The student news site of Carlmont High School in Belmont, California.

Scot Scoop News

The student news site of Carlmont High School in Belmont, California.

Scot Scoop News

The student news site of Carlmont High School in Belmont, California.

Scot Scoop News

Opinion: AI may be impressive but risky

Robot Writing an Essay / Grace Wu / DALL-E / Originally Created with AI
New artificial intelligence (AI) programs, such as OpenAI’s ChatGPT or DALL-E, possess functions that can be used creatively or unethically.

Cars driving people. Programs generating ‘art’ and images. Computers writing your three-page English essay that is due in one hour.

In the past few years, artificial intelligence (AI) has expanded to play a role in a wide range of fields, including health, transportation, education, and entertainment. But as AI grows and broadens its reach, there should be greater concern regarding the misuse and overuse of AI.

Take writing and academia. OpenAI recently released ChatGPT, a program that can converse with humans and compose an essay from a prompt the user provides. Within a matter of seconds, a complete report can be written with minimal signs of it being generated using AI. But ChatGPT does not only write essays — it can solve math problems, grade papers, and prepare lessons.

If students can use AI to do their homework, and if teachers cannot detect that a human did not do that work, many aspects of education will lose their value. While AI can be a tool for creativity and teaching for some, it can also become a new way for others to slack off.

Not only will AI affect education, but it will also change the internet. With the spread of misinformation, heated debates, and catfishing already a major issue online, AI might only exacerbate such problems. For instance, someone might choose to create a fake persona with DALL-E, a deep-learning model that can generate digital images from a prompt. Data collection through smart toys, websites, and social media continues to raise ethical questions about using AI. Depending on how people choose to use these developments in technology, the rise of AI will either advance society or cause more difficulties.

An overreliance on AI presents additional troubles as well. Placing too much trust in technology can ignore the likelihood of unpredictable malfunctions and slow down human progress. And the real problem will emerge if AI ever learns to “rewrite” itself.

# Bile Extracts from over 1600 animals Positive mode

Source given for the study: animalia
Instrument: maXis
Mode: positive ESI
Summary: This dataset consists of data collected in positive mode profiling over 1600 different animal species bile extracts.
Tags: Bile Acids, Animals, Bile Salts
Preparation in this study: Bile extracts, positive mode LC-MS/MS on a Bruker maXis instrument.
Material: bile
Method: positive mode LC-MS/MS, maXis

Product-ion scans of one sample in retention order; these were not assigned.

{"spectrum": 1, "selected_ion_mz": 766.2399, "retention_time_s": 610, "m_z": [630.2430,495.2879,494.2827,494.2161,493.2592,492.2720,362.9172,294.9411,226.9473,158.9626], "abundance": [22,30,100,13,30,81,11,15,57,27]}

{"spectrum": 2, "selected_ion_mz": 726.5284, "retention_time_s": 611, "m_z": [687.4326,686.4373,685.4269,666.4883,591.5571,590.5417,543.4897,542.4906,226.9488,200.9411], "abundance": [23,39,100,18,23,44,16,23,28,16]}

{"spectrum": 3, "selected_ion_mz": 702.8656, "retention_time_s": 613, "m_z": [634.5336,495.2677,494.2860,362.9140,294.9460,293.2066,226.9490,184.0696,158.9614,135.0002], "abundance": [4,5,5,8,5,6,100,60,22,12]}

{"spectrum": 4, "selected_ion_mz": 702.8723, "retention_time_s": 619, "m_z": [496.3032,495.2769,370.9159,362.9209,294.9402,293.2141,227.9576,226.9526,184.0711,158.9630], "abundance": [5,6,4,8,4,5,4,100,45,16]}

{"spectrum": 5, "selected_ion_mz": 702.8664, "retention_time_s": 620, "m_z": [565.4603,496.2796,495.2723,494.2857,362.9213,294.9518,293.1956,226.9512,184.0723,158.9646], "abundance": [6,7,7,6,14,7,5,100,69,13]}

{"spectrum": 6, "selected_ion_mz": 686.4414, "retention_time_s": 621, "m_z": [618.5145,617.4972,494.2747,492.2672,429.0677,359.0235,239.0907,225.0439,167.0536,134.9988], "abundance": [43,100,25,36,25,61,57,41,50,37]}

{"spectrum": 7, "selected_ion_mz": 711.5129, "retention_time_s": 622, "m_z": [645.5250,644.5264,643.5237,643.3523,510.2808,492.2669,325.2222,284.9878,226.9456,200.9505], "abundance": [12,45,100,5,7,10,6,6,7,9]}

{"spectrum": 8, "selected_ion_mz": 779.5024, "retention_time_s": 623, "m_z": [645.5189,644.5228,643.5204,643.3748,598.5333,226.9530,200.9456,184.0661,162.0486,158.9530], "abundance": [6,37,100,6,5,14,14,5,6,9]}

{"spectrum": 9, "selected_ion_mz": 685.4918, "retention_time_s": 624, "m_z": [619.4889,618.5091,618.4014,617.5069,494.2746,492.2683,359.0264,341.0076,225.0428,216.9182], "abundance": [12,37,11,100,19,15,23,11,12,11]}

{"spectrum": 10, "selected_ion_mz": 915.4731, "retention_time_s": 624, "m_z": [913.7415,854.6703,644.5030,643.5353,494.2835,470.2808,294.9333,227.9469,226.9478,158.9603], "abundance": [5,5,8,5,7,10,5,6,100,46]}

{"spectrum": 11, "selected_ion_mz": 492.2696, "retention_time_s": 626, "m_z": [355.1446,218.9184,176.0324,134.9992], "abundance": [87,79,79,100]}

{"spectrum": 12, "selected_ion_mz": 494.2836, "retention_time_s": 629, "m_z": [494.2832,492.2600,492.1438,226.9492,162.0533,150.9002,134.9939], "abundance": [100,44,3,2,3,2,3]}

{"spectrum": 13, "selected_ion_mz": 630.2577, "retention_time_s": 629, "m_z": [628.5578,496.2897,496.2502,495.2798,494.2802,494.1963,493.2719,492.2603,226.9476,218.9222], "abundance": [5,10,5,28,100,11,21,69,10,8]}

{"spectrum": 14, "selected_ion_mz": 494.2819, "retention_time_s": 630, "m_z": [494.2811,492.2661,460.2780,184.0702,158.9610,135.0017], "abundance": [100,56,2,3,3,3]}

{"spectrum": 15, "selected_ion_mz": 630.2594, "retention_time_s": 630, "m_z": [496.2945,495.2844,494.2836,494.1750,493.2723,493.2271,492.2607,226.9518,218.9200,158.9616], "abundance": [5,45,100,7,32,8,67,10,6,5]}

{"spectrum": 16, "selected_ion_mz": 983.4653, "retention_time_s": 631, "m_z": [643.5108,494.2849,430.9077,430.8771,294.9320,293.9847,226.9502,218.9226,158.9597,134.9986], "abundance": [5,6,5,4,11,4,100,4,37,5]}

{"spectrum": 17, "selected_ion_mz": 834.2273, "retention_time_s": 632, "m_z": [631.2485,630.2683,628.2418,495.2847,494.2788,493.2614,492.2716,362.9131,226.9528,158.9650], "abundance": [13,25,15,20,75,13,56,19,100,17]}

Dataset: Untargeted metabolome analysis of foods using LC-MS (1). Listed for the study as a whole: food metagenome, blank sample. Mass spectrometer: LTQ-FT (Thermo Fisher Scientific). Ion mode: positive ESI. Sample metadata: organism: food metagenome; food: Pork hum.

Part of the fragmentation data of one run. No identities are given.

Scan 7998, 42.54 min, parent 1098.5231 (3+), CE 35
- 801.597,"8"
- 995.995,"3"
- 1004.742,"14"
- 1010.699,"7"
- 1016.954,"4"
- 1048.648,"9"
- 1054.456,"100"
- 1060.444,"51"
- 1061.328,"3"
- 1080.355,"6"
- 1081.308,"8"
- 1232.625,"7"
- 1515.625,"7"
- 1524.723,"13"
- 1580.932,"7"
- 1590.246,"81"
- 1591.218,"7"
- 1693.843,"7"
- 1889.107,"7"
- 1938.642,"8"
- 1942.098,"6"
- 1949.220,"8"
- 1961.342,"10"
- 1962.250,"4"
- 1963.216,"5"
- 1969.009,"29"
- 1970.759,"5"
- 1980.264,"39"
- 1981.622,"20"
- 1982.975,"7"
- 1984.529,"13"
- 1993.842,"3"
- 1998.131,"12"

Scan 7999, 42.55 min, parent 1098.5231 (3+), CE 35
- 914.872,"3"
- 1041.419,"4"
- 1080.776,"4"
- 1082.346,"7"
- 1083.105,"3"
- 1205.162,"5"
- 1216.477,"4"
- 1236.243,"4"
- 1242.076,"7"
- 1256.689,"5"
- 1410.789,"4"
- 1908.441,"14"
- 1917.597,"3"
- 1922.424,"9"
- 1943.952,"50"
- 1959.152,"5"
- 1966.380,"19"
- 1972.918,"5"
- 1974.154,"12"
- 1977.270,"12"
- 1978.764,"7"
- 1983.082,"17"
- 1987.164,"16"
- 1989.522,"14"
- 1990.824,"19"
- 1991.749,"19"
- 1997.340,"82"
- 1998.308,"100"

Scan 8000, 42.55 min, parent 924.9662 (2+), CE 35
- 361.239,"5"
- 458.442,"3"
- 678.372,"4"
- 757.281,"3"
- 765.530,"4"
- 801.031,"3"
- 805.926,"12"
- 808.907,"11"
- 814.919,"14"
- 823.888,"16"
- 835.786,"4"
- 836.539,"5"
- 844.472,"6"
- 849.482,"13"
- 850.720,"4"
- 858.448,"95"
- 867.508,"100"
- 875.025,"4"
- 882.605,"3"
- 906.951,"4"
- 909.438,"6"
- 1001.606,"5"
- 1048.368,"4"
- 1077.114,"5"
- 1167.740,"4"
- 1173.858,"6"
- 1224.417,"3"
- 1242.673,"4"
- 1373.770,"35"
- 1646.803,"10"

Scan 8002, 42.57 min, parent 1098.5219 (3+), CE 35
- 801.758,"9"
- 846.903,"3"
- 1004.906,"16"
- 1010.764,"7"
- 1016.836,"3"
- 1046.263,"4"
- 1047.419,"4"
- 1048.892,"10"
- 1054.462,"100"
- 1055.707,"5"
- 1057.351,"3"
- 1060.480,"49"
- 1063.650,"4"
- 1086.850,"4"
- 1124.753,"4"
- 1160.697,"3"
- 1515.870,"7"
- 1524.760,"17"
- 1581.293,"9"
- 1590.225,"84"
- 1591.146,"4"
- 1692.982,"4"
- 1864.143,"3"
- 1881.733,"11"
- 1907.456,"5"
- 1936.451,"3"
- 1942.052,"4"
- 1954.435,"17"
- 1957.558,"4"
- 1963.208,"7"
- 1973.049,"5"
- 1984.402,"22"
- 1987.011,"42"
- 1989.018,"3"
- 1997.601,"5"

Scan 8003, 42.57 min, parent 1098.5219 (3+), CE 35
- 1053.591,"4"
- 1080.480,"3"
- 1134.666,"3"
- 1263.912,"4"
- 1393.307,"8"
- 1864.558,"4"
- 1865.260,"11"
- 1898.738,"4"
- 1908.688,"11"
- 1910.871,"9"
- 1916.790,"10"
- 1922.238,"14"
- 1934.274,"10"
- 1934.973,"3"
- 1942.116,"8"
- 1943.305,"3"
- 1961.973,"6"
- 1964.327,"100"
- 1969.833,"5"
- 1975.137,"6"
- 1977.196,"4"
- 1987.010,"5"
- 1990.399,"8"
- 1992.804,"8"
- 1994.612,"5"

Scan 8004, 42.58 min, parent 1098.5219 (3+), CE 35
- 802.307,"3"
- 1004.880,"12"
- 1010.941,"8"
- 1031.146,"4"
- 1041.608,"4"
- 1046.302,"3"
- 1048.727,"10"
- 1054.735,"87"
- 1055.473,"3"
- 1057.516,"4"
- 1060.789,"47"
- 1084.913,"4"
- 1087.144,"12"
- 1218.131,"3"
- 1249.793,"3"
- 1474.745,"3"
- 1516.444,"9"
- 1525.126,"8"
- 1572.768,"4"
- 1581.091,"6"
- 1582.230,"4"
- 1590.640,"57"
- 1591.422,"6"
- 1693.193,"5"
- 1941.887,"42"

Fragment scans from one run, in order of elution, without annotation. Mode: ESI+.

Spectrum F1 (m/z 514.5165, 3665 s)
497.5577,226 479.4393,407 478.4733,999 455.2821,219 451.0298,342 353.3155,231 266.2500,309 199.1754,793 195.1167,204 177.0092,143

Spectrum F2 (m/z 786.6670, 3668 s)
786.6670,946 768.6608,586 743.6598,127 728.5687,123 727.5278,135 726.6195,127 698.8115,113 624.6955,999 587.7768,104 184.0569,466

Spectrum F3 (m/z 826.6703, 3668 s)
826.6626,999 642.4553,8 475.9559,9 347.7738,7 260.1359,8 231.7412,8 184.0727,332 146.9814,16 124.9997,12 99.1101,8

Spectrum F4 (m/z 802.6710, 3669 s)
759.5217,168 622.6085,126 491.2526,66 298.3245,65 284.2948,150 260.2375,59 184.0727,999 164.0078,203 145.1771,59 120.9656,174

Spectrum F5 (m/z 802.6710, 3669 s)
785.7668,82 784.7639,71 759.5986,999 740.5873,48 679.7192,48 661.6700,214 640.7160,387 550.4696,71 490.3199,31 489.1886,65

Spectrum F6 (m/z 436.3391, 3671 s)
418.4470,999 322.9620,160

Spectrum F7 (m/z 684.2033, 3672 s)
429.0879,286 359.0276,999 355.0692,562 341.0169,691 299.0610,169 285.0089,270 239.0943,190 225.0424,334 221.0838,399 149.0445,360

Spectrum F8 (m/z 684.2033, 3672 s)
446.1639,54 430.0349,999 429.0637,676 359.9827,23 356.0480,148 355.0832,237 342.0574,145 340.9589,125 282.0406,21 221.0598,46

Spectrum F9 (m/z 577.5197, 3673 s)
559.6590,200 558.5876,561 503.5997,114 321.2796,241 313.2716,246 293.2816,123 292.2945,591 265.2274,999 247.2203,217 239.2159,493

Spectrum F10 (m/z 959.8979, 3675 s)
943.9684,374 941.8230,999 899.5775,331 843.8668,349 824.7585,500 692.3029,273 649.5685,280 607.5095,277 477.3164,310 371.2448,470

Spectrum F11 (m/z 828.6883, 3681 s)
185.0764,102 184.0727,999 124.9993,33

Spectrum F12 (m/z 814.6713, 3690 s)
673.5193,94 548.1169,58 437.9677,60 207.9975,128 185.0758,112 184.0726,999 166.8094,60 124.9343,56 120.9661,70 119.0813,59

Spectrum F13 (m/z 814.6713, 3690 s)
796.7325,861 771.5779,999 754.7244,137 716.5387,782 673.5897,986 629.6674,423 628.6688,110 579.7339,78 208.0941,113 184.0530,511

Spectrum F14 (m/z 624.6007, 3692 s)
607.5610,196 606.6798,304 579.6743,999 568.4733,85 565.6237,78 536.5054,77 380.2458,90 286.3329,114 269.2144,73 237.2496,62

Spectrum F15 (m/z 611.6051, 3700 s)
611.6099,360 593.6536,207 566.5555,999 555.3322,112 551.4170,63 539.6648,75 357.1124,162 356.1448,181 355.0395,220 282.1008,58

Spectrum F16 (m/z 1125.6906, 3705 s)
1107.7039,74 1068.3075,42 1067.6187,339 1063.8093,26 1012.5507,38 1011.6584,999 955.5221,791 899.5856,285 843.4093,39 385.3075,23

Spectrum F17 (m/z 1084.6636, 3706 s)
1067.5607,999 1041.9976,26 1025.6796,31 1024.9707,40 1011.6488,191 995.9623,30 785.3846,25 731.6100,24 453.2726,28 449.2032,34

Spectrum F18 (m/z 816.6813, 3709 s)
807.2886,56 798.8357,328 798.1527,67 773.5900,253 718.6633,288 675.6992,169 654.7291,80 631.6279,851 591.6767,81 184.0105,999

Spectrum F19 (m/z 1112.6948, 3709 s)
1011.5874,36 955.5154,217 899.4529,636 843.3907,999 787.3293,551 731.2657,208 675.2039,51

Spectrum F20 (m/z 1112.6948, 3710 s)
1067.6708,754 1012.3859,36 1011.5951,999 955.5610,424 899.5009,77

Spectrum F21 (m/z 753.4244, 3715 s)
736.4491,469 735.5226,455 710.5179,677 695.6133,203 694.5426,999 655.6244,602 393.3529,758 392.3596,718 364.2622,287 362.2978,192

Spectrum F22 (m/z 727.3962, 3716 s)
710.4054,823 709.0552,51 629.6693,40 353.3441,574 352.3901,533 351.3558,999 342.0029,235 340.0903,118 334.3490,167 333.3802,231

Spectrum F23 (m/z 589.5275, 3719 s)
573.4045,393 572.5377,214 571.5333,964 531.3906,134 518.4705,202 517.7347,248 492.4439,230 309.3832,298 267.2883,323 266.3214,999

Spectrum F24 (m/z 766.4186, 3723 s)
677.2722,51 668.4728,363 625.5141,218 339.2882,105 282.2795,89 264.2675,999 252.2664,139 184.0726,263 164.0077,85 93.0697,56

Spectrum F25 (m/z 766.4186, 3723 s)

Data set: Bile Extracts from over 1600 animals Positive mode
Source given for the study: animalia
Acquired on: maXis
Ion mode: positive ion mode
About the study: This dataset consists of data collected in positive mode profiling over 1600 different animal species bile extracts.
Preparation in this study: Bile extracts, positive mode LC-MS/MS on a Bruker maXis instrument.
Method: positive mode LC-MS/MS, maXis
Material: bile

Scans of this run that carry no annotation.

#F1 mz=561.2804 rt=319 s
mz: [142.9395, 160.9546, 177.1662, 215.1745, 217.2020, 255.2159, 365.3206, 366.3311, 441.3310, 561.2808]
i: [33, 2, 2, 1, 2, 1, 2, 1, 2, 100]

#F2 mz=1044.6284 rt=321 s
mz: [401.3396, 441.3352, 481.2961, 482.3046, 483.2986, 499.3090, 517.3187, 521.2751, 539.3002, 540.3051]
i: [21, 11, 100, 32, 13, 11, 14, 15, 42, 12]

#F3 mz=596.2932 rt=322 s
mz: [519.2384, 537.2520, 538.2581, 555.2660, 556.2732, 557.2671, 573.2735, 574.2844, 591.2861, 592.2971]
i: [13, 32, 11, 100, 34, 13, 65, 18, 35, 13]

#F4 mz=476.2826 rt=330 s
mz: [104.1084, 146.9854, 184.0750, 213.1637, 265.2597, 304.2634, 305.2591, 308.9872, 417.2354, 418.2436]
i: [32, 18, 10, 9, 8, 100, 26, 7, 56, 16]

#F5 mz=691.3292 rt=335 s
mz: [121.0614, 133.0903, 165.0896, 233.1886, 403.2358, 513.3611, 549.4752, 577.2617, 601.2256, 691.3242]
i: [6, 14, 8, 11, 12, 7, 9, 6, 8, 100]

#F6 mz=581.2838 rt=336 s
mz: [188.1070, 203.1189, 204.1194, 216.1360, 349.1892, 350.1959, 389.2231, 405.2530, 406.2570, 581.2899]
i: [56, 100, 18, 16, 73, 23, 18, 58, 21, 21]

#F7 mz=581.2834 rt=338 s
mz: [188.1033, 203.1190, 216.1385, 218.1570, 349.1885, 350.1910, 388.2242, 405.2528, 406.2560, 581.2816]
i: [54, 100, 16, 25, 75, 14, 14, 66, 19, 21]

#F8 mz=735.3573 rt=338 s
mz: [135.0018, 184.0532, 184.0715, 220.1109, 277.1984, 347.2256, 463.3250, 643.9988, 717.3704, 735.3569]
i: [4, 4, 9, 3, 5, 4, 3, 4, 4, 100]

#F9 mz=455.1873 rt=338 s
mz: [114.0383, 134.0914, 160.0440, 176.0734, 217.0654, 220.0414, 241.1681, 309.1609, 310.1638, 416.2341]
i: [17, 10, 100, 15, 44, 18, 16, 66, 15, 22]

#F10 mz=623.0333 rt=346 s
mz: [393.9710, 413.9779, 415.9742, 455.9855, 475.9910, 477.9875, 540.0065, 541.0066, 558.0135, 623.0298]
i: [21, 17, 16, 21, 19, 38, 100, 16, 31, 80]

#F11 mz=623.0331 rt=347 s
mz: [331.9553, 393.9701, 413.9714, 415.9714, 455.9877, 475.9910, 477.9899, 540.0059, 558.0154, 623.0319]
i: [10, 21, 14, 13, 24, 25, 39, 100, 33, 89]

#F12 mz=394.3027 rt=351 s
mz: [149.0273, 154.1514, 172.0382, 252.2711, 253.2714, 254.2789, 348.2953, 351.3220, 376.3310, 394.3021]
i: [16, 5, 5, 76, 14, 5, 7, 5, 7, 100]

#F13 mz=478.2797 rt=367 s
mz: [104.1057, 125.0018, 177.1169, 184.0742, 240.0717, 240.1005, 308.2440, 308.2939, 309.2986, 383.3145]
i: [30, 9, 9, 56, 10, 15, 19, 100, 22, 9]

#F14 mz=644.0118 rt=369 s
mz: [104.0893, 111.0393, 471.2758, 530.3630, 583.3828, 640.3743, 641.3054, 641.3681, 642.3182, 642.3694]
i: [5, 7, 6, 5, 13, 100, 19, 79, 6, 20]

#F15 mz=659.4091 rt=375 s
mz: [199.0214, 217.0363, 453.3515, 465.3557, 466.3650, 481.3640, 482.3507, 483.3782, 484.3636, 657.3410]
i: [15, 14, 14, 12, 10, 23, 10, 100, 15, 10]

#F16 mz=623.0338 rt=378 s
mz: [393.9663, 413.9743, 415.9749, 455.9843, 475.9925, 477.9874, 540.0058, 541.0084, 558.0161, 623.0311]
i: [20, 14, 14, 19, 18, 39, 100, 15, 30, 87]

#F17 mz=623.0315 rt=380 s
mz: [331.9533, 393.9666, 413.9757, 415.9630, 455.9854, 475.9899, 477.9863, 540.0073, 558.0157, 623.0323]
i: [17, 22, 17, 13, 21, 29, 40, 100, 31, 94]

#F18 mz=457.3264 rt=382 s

Of course, this is not to say that AI is not helping the world. We can see how restaurants used robots to serve food during the COVID-19 pandemic, how AI can help detect cancer or eye and skin disorders, and how machine learning allowed consumer platforms to push out targeted recommendations. But while AI has its benefits, we should be cautious of the dangers it poses and take measures to prevent possible consequences.

Given the surge in technology, many countries worldwide have begun regulating the development and use of AI. In California and across the United States, various pieces of legislation have been enacted, failed, or are pending. Since technology is being used in all sorts of domains, policies regulate the specific applications of AI.

So is using AI to write essays considered plagiarism? After all, AI is not another “person.” Without modifications to laws that keep up with these inventions, there will always be uncertainty surrounding what is and is not allowed.

The evolution of technology and AI will certainly continue, potentially reaching heights we cannot even imagine. But before excitement about such developments blinds us, boundaries should be defined to ensure that users are ethical and safe.

Navigate Left
Navigate Right
About the Contributor
Grace Wu
Grace Wu, Highlander Managing Editor
Grace Wu is a senior at Carlmont High School in her third year in journalism. She is a managing editor for Highlander, Carlmont's student newsmagazine, and a staff writer for Scot Scoop. Outside school, she is also a student columnist and intern at the San Mateo Daily Journal. When she is not writing or editing, you can find her crafting a case as a trial attorney for Carlmont's Varsity Mock Trial team, volunteering at a nonprofit to raise awareness for childhood cancer, or spending time with friends and family. Visit her portfolio here! Twitter: @_gracewuu

Comments (0)

We invite comments and responses to our content. Comments that are deemed appropriate and relevant will be published.
All Sort: Newest

Your email address will not be published. Required fields are marked *

Activate Search
The student news site of Carlmont High School in Belmont, California.
Opinion: AI may be impressive but risky